Tag Archives: emily blunt

Review: ‘Jungle Cruise,’ Road to Nowhere

Dwayne Johnson and Emily Blunt star in an action adventure, directed by Jaume Collet-Serra. 

Cheerily haphazard in nature, Jungle Cruise quickly reveals its instinct for precisely-timed, jam-packed action sequences that are entirely plucked from the minds and imaginations of people who are dreaming on a lazy afternoon. 

Spanish director Jaume Collet-Serra has consistently demonstrated his craft at constructing visually appealing scenarios in a series of popcorn thrillers, often starring Liam Neeson (Unknown, Non-Stop, Run All Night, The Commuter). His most satisfying films have displayed a canny sense of how a strong directorial voice can overcome narrative nonsense (Orphan) and a premise that appears quite limiting (The Shallows) .

In Jungle Cruise, his filmmaking skills coalesce to make a roundly entertaining motion picture that walks a fine line between risible and ridiculous. Frequently, it becomes well-nigh impossible to discern any intentions behind a scene before the succeeding scene leaps off in a different, absurd direction, equally risible and/or ridiculous.  

Dwayne Johnson stars as riverboat captain Frank Wolff, an amiable sort of scrappy trouble on the Amazon in 1916 Brazil. Emily Blunt stars opposite him as Lily Houghton, recently arrived  from the UK with her brother Jack Whitehall, who is the discreetly gay MacGregor Houghton.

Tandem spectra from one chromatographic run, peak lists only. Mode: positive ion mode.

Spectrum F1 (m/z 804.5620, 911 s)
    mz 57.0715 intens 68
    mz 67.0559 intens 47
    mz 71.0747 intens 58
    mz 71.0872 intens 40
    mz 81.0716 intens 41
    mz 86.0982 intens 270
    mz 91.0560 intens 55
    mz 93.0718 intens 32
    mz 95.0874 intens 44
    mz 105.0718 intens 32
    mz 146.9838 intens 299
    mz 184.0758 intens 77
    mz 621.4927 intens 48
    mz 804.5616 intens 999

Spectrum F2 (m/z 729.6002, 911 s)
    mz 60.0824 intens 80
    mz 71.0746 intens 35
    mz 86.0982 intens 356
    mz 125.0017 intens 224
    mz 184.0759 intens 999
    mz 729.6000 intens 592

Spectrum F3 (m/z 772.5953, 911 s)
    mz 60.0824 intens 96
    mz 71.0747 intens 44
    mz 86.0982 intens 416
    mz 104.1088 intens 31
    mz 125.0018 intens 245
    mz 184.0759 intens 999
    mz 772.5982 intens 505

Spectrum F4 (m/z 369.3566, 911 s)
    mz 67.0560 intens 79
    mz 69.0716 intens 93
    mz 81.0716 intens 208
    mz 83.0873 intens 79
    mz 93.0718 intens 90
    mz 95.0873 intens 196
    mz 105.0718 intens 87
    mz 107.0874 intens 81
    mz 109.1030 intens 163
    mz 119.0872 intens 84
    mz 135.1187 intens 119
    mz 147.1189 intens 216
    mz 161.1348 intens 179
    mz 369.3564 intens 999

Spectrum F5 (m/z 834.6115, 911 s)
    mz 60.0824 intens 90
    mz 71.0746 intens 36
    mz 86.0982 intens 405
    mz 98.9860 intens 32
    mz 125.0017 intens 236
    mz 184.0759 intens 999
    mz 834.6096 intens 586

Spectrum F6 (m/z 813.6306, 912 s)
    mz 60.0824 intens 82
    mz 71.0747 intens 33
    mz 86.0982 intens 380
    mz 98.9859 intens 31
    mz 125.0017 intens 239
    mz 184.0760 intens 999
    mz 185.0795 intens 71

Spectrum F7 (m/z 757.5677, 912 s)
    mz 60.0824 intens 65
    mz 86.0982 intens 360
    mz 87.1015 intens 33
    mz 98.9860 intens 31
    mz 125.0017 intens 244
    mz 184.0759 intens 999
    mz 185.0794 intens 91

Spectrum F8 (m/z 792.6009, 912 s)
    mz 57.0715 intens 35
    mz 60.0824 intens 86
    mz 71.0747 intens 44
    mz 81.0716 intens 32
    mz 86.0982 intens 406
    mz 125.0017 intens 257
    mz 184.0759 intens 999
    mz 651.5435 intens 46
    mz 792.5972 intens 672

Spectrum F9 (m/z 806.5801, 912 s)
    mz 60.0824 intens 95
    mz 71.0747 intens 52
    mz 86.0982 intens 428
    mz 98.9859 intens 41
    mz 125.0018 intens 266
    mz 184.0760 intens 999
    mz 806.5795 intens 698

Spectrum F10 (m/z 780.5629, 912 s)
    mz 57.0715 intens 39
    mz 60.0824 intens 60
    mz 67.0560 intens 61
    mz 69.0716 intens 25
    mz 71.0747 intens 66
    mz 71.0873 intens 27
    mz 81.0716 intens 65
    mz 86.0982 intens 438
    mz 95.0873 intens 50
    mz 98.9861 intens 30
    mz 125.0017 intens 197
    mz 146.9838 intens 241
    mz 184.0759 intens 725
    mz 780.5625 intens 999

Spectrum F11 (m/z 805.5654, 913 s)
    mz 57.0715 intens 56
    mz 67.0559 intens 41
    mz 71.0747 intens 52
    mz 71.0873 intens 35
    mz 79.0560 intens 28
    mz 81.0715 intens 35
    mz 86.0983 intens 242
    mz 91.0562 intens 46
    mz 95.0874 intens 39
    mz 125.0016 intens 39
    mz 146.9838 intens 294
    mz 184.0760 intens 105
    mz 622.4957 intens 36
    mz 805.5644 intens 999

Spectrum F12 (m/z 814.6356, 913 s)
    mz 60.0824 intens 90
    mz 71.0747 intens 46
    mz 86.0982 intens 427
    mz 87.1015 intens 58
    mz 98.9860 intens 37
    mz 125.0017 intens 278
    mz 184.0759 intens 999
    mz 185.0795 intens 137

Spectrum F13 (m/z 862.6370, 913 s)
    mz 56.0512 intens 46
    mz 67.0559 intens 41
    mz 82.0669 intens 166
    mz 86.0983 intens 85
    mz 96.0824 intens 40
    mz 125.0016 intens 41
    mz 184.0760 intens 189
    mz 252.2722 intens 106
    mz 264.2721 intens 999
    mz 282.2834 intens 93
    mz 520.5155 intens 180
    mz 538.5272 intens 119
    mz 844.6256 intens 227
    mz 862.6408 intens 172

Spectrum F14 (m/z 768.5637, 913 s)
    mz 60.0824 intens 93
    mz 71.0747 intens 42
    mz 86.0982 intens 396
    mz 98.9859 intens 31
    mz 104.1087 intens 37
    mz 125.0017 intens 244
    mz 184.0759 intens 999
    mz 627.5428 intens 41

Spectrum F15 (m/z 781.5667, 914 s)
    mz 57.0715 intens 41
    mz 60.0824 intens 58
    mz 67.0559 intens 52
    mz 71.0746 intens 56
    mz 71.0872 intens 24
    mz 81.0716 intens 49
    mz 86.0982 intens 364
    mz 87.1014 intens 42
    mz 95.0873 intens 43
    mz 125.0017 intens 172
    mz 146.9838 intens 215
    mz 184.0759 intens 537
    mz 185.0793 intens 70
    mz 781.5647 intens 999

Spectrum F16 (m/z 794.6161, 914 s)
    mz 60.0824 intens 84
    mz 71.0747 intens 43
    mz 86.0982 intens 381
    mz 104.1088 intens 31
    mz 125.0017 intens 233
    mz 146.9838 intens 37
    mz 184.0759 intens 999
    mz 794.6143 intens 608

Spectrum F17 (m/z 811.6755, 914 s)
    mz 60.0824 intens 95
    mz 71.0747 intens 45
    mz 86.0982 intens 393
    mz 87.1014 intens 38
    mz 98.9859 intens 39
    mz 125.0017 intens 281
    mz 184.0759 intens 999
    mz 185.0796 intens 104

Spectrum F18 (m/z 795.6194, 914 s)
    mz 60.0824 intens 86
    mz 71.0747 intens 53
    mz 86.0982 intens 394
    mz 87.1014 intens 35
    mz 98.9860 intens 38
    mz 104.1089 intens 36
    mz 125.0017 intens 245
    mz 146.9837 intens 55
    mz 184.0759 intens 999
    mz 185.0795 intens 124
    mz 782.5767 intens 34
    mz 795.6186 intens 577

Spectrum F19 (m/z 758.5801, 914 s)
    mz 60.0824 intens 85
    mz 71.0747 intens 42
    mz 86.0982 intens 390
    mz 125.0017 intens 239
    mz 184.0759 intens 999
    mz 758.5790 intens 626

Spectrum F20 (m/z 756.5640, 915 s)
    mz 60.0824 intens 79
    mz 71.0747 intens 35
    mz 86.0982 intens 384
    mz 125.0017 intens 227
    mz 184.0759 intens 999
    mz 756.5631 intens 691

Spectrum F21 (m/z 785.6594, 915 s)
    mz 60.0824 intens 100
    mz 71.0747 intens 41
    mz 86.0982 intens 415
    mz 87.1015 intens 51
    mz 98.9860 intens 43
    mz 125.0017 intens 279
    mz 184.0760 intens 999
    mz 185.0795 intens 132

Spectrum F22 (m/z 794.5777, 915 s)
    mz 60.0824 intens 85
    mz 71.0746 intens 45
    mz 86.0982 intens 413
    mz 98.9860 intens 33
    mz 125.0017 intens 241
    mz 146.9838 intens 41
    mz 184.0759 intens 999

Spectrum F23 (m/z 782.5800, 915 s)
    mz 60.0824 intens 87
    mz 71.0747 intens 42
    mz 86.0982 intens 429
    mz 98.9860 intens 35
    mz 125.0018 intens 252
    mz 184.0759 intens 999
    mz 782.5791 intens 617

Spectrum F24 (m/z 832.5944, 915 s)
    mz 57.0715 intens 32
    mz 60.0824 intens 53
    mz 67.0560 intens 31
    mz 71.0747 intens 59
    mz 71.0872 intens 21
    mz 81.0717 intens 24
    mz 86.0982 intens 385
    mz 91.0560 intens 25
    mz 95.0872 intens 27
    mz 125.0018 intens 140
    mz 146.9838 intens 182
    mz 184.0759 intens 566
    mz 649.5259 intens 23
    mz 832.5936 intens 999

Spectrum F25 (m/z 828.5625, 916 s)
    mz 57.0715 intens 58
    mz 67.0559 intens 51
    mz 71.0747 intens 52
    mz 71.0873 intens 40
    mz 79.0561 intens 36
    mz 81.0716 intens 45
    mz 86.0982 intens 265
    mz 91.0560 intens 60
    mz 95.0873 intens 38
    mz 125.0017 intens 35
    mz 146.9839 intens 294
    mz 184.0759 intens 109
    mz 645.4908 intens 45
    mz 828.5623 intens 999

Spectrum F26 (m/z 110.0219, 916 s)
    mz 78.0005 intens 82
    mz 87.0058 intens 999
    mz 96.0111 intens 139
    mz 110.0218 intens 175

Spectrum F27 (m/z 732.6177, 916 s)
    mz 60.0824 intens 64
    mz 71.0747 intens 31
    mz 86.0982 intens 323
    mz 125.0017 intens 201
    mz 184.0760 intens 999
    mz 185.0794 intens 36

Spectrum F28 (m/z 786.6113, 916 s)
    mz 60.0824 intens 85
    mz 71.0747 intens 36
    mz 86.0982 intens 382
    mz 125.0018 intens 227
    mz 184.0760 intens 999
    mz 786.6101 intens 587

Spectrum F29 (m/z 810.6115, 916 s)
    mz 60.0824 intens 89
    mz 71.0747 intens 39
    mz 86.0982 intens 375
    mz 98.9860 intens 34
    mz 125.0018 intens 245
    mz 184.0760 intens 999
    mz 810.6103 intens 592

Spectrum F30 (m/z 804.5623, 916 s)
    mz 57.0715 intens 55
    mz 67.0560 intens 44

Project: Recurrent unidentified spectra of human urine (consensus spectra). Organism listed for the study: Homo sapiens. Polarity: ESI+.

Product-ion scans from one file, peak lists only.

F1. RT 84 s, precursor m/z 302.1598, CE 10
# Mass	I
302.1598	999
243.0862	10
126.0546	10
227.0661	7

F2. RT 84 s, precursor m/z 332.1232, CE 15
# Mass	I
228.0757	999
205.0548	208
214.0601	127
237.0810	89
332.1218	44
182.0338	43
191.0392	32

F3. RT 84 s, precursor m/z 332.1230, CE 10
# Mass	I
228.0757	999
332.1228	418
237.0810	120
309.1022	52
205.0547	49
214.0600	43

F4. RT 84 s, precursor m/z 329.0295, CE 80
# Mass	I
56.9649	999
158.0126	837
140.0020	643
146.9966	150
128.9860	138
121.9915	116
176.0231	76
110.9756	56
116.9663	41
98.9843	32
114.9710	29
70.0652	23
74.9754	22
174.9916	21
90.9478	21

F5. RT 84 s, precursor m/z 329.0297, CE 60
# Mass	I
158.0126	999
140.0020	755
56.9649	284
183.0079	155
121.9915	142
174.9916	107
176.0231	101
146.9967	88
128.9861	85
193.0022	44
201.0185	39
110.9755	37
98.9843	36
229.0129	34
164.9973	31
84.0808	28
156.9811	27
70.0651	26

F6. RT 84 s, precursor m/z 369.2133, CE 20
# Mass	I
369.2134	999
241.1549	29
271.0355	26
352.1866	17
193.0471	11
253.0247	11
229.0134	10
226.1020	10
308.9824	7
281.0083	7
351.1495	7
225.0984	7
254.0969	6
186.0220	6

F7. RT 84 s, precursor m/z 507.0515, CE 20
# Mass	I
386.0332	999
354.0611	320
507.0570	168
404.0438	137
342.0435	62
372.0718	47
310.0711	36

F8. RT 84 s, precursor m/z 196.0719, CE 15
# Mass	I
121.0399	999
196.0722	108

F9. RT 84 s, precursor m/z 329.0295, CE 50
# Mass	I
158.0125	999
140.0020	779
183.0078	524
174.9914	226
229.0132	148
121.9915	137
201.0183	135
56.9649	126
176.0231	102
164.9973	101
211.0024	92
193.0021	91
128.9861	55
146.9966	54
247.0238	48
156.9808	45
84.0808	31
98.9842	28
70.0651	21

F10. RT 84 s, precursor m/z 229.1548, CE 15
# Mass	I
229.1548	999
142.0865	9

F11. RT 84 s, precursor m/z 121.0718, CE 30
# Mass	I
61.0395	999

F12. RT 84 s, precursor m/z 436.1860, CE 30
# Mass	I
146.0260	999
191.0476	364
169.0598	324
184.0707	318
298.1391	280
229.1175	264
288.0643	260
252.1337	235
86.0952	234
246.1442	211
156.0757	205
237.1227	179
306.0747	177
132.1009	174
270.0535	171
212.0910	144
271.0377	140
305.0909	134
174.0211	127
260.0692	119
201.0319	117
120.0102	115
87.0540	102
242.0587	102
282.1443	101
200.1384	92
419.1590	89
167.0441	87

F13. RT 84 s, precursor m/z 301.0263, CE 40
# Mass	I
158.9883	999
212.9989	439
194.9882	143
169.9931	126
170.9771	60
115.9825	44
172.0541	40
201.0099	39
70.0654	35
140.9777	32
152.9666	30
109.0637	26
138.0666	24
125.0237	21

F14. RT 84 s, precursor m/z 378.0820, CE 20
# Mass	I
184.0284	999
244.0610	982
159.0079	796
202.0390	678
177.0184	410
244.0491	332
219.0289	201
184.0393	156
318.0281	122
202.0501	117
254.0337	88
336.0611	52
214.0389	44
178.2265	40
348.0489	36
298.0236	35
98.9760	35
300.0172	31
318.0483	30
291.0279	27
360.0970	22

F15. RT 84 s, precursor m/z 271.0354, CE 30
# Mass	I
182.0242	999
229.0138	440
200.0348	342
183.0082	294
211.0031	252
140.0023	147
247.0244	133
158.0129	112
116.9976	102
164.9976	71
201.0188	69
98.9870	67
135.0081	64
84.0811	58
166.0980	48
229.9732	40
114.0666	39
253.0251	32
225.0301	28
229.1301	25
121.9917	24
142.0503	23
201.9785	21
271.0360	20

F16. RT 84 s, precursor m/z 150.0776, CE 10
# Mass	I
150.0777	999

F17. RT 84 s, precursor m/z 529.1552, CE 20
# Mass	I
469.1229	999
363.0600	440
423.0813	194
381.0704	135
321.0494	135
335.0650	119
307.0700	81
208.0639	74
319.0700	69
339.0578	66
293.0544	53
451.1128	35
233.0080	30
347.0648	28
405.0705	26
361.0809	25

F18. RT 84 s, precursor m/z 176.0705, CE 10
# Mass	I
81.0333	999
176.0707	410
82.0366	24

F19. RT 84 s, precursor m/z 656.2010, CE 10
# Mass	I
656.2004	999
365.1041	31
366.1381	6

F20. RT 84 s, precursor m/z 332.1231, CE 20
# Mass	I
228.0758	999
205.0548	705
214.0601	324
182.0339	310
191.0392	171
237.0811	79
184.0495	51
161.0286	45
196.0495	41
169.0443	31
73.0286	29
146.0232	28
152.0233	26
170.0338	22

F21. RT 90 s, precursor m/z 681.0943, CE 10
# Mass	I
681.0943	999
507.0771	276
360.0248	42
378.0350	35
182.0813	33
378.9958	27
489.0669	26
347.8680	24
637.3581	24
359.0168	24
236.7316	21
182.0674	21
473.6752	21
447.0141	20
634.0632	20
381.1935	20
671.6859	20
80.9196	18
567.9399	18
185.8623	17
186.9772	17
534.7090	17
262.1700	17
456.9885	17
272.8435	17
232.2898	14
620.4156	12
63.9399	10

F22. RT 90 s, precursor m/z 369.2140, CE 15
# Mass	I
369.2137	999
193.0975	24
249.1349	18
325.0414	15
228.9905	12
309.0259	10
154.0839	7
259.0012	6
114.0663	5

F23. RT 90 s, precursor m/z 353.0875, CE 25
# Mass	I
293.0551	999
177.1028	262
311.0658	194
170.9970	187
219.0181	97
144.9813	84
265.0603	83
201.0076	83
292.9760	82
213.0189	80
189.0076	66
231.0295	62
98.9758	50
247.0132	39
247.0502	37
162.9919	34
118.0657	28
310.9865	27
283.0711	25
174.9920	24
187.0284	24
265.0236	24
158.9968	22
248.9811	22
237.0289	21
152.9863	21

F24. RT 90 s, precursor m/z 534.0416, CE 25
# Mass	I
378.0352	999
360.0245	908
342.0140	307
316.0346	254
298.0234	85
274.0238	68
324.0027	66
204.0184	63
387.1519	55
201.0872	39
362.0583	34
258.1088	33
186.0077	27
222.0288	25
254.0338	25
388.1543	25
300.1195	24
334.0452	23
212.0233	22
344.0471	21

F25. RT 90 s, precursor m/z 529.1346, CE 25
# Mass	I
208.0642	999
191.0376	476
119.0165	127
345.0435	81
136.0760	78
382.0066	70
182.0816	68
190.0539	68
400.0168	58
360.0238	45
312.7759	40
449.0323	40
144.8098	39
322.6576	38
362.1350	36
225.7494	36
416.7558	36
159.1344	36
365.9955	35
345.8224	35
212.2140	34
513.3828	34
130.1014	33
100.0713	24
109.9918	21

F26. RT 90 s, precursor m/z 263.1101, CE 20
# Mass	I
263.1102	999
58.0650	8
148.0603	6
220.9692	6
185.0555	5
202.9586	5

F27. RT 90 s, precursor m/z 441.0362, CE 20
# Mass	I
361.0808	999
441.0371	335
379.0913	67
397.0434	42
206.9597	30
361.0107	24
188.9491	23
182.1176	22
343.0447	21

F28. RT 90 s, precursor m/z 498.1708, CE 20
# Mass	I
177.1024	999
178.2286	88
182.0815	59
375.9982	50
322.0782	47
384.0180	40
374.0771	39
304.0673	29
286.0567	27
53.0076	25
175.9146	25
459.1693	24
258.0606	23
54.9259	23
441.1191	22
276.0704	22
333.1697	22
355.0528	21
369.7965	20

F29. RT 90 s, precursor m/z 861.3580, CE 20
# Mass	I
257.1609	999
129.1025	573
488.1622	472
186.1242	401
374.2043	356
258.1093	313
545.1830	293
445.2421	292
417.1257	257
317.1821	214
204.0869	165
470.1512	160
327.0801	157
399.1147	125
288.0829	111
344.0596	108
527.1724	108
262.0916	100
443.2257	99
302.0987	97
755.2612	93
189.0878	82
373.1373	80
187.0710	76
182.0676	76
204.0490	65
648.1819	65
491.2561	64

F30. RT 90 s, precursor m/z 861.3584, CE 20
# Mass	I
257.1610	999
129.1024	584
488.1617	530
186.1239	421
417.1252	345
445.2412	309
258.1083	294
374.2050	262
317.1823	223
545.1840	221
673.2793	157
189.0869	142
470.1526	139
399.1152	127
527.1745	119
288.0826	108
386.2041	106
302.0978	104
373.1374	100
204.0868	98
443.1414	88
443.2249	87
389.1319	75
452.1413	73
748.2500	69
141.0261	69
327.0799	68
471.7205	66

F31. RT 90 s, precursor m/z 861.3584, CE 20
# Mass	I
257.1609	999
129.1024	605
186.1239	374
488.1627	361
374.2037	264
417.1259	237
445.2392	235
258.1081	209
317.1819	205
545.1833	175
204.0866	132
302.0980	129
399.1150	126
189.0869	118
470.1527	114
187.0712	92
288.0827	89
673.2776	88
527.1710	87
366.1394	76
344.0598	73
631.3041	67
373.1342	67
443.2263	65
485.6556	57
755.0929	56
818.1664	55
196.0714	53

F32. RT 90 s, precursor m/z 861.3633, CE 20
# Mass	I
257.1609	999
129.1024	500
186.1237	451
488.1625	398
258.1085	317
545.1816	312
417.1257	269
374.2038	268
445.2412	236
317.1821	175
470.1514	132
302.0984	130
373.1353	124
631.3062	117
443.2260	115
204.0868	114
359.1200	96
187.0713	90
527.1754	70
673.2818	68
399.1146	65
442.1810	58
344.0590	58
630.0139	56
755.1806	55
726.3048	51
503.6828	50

Lily is in possession of an arrowhead that is extremely rare and valuable, said to be the key to finding Something Awesome that will cure every disease on Earth. In hot pursuit is Jesse Plemons as Prince Joachim, a broadly Germanic warrior who also wants Something Awesome, though for personal profit, not the good of mankind. 

The screenplay, credited to veteran writers Michael Green and the team of Glenn Ficarra and John Requa, is filled to bursting with incidents, eventually overflowing, as though it were meant to keep people occupied while waiting in a long line for a theme park attraction. It begins to feel like a two-hour animated adventure that has overstayed its welcome, repeating similar action beats ad infinitum. 

The entire cast gets the joke, perhaps instructed to play their roles as broadly as possible, with a wink and a nod to Jungle Cruise enthusiasts — this is a movie version of a theme park attraction, after all. Johnson, especially, is in his self-mocking element, from the pun-filled salute to Jungle Cruise captains worldwide, who feel compelled to riff endless on the same tired jokes, to jokes about his size and stature.

Emily Blunt gets into the spirit of things easily; she’s the most talented actor and shows her ease at gliding through dialogue and displaying a sassy, spunky attitude; this is a woman in 1916 who is in control of her own agency. Jack Whitehall wisely recognizes that his role is a supporting player, the butt of many jokes, and the comic relief in an action-comedy. 

Jesse Plemons adroitly essays an evil villain, sometimes clueless and sometimes brilliant, but always showing up in the wrong place at the right time. Paul Giamatti contributes an amusing turn as a (broadly) Italian character; perhaps he is an ancestor of the Mario Brothers? Without tapping into the fuller range of their talents, Edgar Ramirez, Veronica Falcon and Sulem Calderon gamely make the most of their roles. 

As the action-adventure river winds onward, Jungle Cruise floats with it, sometimes  submerged by the elements surrounding it and occasionally conquering all. It’s a good ride but a bit long.